Tom G. Palmer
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Palmer earned his B.A. in liberal arts from St. John's College, his M.A. in philosophy from The Catholic University of America, and his doctorate in political science from Oxford University, where he was an H. B. Earhart Fellow at Hertford College.
Palmer has been active in the promotion of libertarian and classical liberal ideas and policies since the early 1970s. He has been editor of several publications, including Dollars & Sense (the newspaper of the National Taxpayers Union), Update, and the Humane Studies Review, and has published articles in such newspapers and magazines as the New York Times, the Washington Post, the Los Angeles Times, the Spectator of London, National Review, Slate, Ethics, and the Cato Journal.
He teaches political economy and legal and constitutional history for the Institute for Humane Studies the Institute of Economic Studies Europe. He also works with such organizations as Liberty Fund, and the Council on Public Policy, He blogs at his own website and at Cato@Liberty and is a contributor to the Independent Gay Forum. Palmer is the director of Cato University, a summer seminar sponsored by the Cato Institute.
Palmer is a Senior Fellow of the Cato Institute, where he was previously also Vice President for International Programs and director of its Center for the Promotion of Human Rights. He remains director of Cato University. On January 1, 2009, the Center's programs were shifted to the Atlas Economic Research Foundation and  as the Atlas Global Initiative for Free Trade, Peace, and Prosperity. Palmer is Executive Vice President of the Atlas Network and General Director of its Global Initiative, which has since expanded its programs. The Atlas Economic Research Foundation was founded by Antony Fisher, the moving force behind Britain's classical liberal Institute of Economic Affairs.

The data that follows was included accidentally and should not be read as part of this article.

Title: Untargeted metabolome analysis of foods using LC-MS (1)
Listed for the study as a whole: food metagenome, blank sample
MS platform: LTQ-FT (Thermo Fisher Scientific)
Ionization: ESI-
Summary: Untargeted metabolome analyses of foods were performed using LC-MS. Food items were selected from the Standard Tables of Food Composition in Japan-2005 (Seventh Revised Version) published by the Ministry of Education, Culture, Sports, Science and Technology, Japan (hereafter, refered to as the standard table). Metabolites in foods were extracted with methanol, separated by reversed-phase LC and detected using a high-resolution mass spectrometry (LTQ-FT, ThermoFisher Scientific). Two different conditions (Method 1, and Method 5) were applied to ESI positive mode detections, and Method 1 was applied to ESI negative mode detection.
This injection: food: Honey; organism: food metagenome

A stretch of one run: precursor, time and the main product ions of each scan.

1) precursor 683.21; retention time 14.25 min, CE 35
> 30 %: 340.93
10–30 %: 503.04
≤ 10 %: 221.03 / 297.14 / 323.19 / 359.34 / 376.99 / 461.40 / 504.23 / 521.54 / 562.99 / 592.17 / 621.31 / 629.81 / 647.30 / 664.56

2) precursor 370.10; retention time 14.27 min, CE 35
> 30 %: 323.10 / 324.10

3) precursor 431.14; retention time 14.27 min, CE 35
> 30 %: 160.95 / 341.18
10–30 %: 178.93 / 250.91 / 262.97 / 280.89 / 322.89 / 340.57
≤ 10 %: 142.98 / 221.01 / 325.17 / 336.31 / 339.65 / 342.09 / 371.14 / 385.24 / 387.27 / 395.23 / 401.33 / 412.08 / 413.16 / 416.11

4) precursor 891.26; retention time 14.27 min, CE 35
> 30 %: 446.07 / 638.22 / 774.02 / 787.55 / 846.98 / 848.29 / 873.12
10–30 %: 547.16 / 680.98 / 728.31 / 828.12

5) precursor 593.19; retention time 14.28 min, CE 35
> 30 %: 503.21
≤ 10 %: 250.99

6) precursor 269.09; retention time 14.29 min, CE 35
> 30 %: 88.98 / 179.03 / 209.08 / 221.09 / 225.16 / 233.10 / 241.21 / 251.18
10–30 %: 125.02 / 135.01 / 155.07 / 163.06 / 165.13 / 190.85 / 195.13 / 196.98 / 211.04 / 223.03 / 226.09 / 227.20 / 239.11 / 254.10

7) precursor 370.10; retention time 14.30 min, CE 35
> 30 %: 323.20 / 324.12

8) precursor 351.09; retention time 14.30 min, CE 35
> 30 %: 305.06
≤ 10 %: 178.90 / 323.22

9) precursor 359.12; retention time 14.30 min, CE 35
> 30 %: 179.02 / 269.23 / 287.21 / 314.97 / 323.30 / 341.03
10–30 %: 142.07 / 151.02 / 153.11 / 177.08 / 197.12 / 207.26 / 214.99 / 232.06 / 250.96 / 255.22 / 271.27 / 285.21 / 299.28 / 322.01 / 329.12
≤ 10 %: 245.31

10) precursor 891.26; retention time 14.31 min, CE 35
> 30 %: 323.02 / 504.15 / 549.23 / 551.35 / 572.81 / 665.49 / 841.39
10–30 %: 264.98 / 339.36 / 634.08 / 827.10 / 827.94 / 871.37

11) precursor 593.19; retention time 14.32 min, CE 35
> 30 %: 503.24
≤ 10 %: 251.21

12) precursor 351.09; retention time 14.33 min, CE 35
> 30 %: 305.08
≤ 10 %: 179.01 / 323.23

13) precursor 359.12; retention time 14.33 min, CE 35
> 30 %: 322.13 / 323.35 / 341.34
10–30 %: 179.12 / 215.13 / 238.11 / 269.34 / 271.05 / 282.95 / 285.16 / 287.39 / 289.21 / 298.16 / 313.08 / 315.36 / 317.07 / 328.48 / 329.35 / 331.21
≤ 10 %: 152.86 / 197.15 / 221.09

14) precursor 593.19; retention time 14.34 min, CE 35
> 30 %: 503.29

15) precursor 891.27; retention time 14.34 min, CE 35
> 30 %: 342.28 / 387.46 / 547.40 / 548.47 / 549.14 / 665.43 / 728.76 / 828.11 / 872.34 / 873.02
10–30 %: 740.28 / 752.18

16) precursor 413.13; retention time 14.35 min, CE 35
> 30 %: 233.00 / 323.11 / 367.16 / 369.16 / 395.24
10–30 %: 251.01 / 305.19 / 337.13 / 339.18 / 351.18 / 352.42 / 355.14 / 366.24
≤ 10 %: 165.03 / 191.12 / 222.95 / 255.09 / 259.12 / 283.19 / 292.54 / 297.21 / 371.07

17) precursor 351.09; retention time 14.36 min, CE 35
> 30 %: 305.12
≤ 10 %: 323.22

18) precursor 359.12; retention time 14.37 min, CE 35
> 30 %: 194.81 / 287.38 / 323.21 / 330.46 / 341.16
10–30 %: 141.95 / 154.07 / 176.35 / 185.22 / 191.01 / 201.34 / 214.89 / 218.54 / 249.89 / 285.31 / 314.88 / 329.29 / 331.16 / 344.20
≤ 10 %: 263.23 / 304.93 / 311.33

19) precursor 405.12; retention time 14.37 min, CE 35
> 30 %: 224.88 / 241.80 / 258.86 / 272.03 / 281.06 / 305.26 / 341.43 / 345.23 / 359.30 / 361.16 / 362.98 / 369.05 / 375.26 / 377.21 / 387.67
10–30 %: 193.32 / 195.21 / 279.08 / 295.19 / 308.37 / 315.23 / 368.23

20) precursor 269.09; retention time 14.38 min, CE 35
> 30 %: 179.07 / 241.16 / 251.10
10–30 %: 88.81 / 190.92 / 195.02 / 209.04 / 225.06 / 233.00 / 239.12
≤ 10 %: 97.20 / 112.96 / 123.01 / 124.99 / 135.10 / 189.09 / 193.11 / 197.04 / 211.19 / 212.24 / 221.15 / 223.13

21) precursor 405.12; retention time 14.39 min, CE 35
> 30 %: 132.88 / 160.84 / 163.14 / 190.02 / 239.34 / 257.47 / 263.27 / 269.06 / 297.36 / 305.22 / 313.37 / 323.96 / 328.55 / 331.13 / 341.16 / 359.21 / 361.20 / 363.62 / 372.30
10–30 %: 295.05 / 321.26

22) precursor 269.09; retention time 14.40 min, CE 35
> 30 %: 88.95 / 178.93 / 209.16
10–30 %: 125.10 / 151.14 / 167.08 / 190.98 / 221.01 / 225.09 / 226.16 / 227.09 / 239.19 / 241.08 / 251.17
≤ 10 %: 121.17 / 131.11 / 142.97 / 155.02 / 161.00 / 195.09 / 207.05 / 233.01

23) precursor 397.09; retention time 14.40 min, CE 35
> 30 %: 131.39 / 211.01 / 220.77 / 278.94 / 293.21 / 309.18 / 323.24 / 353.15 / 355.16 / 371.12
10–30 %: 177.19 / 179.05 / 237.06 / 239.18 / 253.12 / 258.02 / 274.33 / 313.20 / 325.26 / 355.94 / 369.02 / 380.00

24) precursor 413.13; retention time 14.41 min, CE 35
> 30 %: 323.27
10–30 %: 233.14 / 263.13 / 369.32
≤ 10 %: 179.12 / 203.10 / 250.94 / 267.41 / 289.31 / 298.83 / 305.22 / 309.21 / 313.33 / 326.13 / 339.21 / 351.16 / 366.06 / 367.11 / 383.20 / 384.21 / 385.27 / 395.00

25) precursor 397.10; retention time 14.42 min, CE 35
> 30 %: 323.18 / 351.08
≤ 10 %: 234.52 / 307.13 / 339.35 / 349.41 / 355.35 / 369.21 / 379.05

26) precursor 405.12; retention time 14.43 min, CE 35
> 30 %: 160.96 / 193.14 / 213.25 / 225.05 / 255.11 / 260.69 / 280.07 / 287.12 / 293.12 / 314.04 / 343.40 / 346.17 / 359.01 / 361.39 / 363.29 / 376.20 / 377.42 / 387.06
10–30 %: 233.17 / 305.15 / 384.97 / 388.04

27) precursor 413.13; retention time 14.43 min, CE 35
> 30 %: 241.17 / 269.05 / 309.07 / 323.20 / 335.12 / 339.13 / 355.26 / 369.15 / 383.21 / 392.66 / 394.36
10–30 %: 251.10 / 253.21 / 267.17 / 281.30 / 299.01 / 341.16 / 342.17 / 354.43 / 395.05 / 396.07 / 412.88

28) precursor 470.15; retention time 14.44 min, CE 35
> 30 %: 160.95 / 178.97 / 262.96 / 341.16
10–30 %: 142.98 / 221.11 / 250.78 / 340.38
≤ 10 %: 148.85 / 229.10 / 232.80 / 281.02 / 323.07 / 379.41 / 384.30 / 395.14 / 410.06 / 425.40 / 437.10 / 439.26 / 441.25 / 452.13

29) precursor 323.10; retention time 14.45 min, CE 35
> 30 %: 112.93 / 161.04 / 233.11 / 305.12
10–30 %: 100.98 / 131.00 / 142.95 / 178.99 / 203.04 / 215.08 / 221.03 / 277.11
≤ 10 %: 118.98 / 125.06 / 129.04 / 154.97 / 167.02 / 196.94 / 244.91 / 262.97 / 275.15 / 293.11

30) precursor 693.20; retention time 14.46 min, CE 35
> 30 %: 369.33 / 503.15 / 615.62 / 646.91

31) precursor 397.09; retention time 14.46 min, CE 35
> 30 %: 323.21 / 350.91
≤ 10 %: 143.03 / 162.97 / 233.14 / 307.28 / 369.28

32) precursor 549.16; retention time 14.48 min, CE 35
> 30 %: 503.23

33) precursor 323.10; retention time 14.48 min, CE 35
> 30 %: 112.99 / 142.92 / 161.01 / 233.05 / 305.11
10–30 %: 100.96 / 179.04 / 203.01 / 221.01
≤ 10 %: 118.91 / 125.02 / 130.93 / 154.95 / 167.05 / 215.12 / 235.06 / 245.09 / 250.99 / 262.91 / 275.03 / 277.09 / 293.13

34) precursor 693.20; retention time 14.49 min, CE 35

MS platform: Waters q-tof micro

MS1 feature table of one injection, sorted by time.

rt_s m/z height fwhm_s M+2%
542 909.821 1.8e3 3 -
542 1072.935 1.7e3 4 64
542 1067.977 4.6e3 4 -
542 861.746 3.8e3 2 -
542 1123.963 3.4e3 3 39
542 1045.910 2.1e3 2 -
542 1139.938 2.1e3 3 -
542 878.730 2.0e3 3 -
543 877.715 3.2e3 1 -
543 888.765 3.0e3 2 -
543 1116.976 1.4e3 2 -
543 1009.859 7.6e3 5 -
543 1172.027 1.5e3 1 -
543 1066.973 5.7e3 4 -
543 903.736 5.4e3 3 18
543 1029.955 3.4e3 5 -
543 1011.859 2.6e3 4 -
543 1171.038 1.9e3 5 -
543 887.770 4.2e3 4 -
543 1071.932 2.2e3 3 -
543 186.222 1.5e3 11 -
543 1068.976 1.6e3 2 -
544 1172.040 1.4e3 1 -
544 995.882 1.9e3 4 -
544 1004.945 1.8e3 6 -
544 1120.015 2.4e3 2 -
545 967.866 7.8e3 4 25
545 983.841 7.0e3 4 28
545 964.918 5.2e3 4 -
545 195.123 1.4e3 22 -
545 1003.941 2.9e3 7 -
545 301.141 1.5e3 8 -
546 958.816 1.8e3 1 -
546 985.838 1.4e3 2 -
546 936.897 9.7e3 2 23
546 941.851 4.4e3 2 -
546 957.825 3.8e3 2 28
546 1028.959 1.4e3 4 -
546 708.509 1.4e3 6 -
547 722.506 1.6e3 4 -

Involvement in Eastern Europe
Before joining the Cato Institute, he was a vice president of the Institute for Humane Studies at George Mason University. During the late 1980s and the very early 1990s he worked with the Institute for Humane Studies and other organizations to spread classical-liberal/libertarian ideas in Eastern Europe. He traveled throughout the region to hold seminars and smuggled books, cash, photocopiers, and fax machines from an office in Vienna, Austria. He arranged for translation and publication into a variety of central and eastern European languages of textbooks in economics and law, as well as seminal works by Ludwig von Mises, F. A. Hayek, Milton Friedman, and other thinkers in the libertarian and liberal traditions. He remains active in the region as speaker at various conferences and seminars, like Liberty Seminars in Slovenia.
Involvement in Middle East
Palmer is currently attempting to duplicate in the Middle East some of the work he did in Eastern Europe. He has commissioned translation into Middle Eastern languages (Arabic, Kurdish, Persian, and Azeri) and publication of works by Frederic Bastiat, F. A. Hayek, James Madison, and other libertarian influences, and has published essays in Middle Eastern languages on such topics as "Challenges of Democratization" and "Religion and the Law." In April 2005 Palmer addressed members of the Iraqi parliament in the parliamentary assembly hall on constitutionalism and has written on Iraq. He has also promoted the creation of a libertarian web site, lampofliberty.org, where it is available in Arabic, Azerbaijani, Kurdish, and Persian; and started an Arabic publishing venture. He continues to lecture in the Middle East and works closely with Arabic and Persian bloggers. He has been actively involved in campaigning for free speech rights in the Middle East, notably with the campaign to free Abdelkareem Nabil Soliman, through articles in the Washington Post, the Daily Star of Lebanon, and other activities.